thought on liability insurance. If
you are having sticker shock, join the club. According to my agent, there are 2 processes in play.
Most of the money in the insurance business comes not
from premiums themselves, but from investment of premiums. Over the last few years, investment
markets have been relatively unproductive at best. Premiums have been increasing rapidly for everything. Comparing what you are paying now to
what you were paying 5 years ago is just about guaranteed to cause stress and
The September 11 disasters actually wiped out some
reinsurance companies. These are
companies that pool the risk covered by the companies we deal with directly. Everybody got hit and some didn’t
survive. As a result, remaining
companies are financially wounded and have less competition in the
marketplace. So….we all get to pay
Behalf Of Corrie Zoll
Sent: Tuesday, February 10, 2004
Cc: Joyce Wisdom;
Subject: [cg] Liability Insurance
Minneapolis – Saint Paul region, an organization called The Sustainable
Resources Center (SRC) has provided direct services to community gardens for
the past 30 years, including lease holding and liability insurance.
SRC announced in December that they would be unable to provide leases,
liability insurance, or other services to community gardens in 2004. SRC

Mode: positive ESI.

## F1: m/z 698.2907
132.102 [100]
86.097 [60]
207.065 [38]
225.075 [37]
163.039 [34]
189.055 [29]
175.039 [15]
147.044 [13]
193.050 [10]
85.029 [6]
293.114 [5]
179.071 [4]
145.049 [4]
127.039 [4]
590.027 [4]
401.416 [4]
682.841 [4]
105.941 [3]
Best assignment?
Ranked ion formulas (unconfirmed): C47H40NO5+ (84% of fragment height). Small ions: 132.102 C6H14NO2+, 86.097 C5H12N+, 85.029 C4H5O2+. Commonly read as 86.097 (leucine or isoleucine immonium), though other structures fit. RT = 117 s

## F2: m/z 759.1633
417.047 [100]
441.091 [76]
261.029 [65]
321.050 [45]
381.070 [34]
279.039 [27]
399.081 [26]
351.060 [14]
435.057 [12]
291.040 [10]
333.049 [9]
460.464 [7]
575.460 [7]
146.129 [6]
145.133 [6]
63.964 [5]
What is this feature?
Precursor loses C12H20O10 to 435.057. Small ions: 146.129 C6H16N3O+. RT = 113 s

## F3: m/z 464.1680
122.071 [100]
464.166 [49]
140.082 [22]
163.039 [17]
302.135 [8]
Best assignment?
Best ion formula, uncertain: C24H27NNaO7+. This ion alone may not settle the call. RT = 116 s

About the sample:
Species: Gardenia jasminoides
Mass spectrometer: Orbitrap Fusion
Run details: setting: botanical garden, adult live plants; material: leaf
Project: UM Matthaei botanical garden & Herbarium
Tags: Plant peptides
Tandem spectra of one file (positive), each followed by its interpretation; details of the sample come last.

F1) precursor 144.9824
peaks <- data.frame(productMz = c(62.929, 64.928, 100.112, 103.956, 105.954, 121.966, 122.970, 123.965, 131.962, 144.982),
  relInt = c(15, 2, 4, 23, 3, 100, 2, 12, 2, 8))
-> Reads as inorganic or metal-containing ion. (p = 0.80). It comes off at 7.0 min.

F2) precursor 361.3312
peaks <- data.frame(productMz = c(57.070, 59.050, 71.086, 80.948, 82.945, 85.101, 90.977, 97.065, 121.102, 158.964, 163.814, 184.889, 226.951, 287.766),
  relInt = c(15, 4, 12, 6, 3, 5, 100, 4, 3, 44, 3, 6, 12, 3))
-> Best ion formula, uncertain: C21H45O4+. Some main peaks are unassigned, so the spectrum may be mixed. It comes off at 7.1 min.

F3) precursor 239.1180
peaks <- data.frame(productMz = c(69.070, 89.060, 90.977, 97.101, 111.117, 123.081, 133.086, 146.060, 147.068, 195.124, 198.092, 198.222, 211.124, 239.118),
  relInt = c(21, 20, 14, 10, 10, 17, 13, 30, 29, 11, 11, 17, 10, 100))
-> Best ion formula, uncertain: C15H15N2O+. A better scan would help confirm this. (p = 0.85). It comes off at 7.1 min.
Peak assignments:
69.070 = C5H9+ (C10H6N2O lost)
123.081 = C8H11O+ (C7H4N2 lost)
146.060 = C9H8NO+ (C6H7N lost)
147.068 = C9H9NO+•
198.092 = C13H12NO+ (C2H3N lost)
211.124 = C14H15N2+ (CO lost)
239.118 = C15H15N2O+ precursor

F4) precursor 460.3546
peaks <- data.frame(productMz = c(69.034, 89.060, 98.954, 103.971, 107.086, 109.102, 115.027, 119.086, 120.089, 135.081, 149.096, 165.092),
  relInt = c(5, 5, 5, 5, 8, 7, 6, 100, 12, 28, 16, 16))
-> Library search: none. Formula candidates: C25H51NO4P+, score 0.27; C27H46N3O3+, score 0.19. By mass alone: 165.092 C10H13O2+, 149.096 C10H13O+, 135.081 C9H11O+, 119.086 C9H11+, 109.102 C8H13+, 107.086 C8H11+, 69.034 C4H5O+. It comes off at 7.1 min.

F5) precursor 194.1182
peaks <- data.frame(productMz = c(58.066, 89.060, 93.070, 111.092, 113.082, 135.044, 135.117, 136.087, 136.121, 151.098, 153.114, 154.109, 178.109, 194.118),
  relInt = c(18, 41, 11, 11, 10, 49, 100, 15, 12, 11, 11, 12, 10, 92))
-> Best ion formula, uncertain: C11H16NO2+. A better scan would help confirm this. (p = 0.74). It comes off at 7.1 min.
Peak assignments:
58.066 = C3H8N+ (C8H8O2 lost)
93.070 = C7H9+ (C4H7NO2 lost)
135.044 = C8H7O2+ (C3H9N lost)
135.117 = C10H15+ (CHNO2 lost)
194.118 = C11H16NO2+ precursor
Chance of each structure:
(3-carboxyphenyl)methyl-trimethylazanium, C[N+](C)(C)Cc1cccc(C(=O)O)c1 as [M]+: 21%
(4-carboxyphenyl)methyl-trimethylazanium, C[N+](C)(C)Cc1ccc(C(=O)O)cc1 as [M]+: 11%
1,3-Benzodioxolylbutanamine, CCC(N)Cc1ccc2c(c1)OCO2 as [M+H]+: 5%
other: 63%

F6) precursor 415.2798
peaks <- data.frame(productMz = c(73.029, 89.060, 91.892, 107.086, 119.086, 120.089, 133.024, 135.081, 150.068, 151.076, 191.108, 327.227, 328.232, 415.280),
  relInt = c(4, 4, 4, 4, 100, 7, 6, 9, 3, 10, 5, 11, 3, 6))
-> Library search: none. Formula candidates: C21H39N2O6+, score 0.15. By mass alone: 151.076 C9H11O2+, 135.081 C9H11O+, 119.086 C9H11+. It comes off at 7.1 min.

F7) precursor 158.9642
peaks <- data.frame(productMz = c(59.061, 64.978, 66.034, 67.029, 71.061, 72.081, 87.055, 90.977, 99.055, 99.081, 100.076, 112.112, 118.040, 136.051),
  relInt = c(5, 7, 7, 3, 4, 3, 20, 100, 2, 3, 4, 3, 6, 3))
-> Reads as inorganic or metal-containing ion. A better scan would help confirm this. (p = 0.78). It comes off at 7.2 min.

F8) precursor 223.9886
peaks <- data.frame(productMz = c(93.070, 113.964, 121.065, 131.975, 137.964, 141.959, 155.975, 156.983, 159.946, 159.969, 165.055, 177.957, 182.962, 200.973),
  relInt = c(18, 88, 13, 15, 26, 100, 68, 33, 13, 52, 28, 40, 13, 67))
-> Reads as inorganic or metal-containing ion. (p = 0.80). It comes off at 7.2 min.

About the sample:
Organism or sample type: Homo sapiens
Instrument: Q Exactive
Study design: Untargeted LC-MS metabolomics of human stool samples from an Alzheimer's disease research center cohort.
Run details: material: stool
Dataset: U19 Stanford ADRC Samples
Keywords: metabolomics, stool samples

insured more than 50 community gardens, and presumably every one of these
gardens is at risk of shutting down without liability insurance coverage.
able to insure community gardens at the very low rate of $35 per year per
garden site. This covered $1,000,000 in commercial general liability
insurance. To put this number in context, one small organization that I
work with found that insuring their single 5000 sq ft community garden site
would cost more than $1200 per year.
been working over the past two months to figure out whether my organization,
The Green Institute, can provide leases and liability insurance for community
gardens as a stop-gap measure until a more sustainable plan can be
developed. At this time, it seems that we can insure these sites for
approximately $125 per garden per year. With an administrative fee, this
would mean something like $200 for the gardeners, still a very large jump from
$35. In order to demonstrate that The Green Institute has an insurable
interest in the garden, we will lease the lot from the property owner for a
minimal fee. Gardens are owned by a variety of entities, including the
city, the county, churches, schools, non-profits, and a railroad.
looking for input from other cities on how to make this work. I am
hopeful that you all have experiences from which I can learn. Anything
you can share would be helpful. Here are a few of the questions I need to
answer for my board of directors:
we need to enforce a “safety policy” regarding use of tillers, gas mowers, weed
whips, chainsaws, chippers, etc?
we need to require organic gardening practices?
can we enforce these requirements?
we need to have gardeners sign release forms?
we need to keep a list of who is allowed to enter the garden?
happens when unknown people enter the garden?
the discovery of uninsured activity in the gardens affect coverage of other
claims on these policies increase premiums across the rest of my organization?
you for your attention. This crisis affects more than one in four community
gardens in the Twin Cities.
can see from this list of questions, the learning curve ahead of us is
steep. If you have samples of contracts, policies, or other documents
that you cannot send electronically, please feel free to use the fax number
Zoll, Program Director
program of The Green Institute
21st Avenue South, Suite 110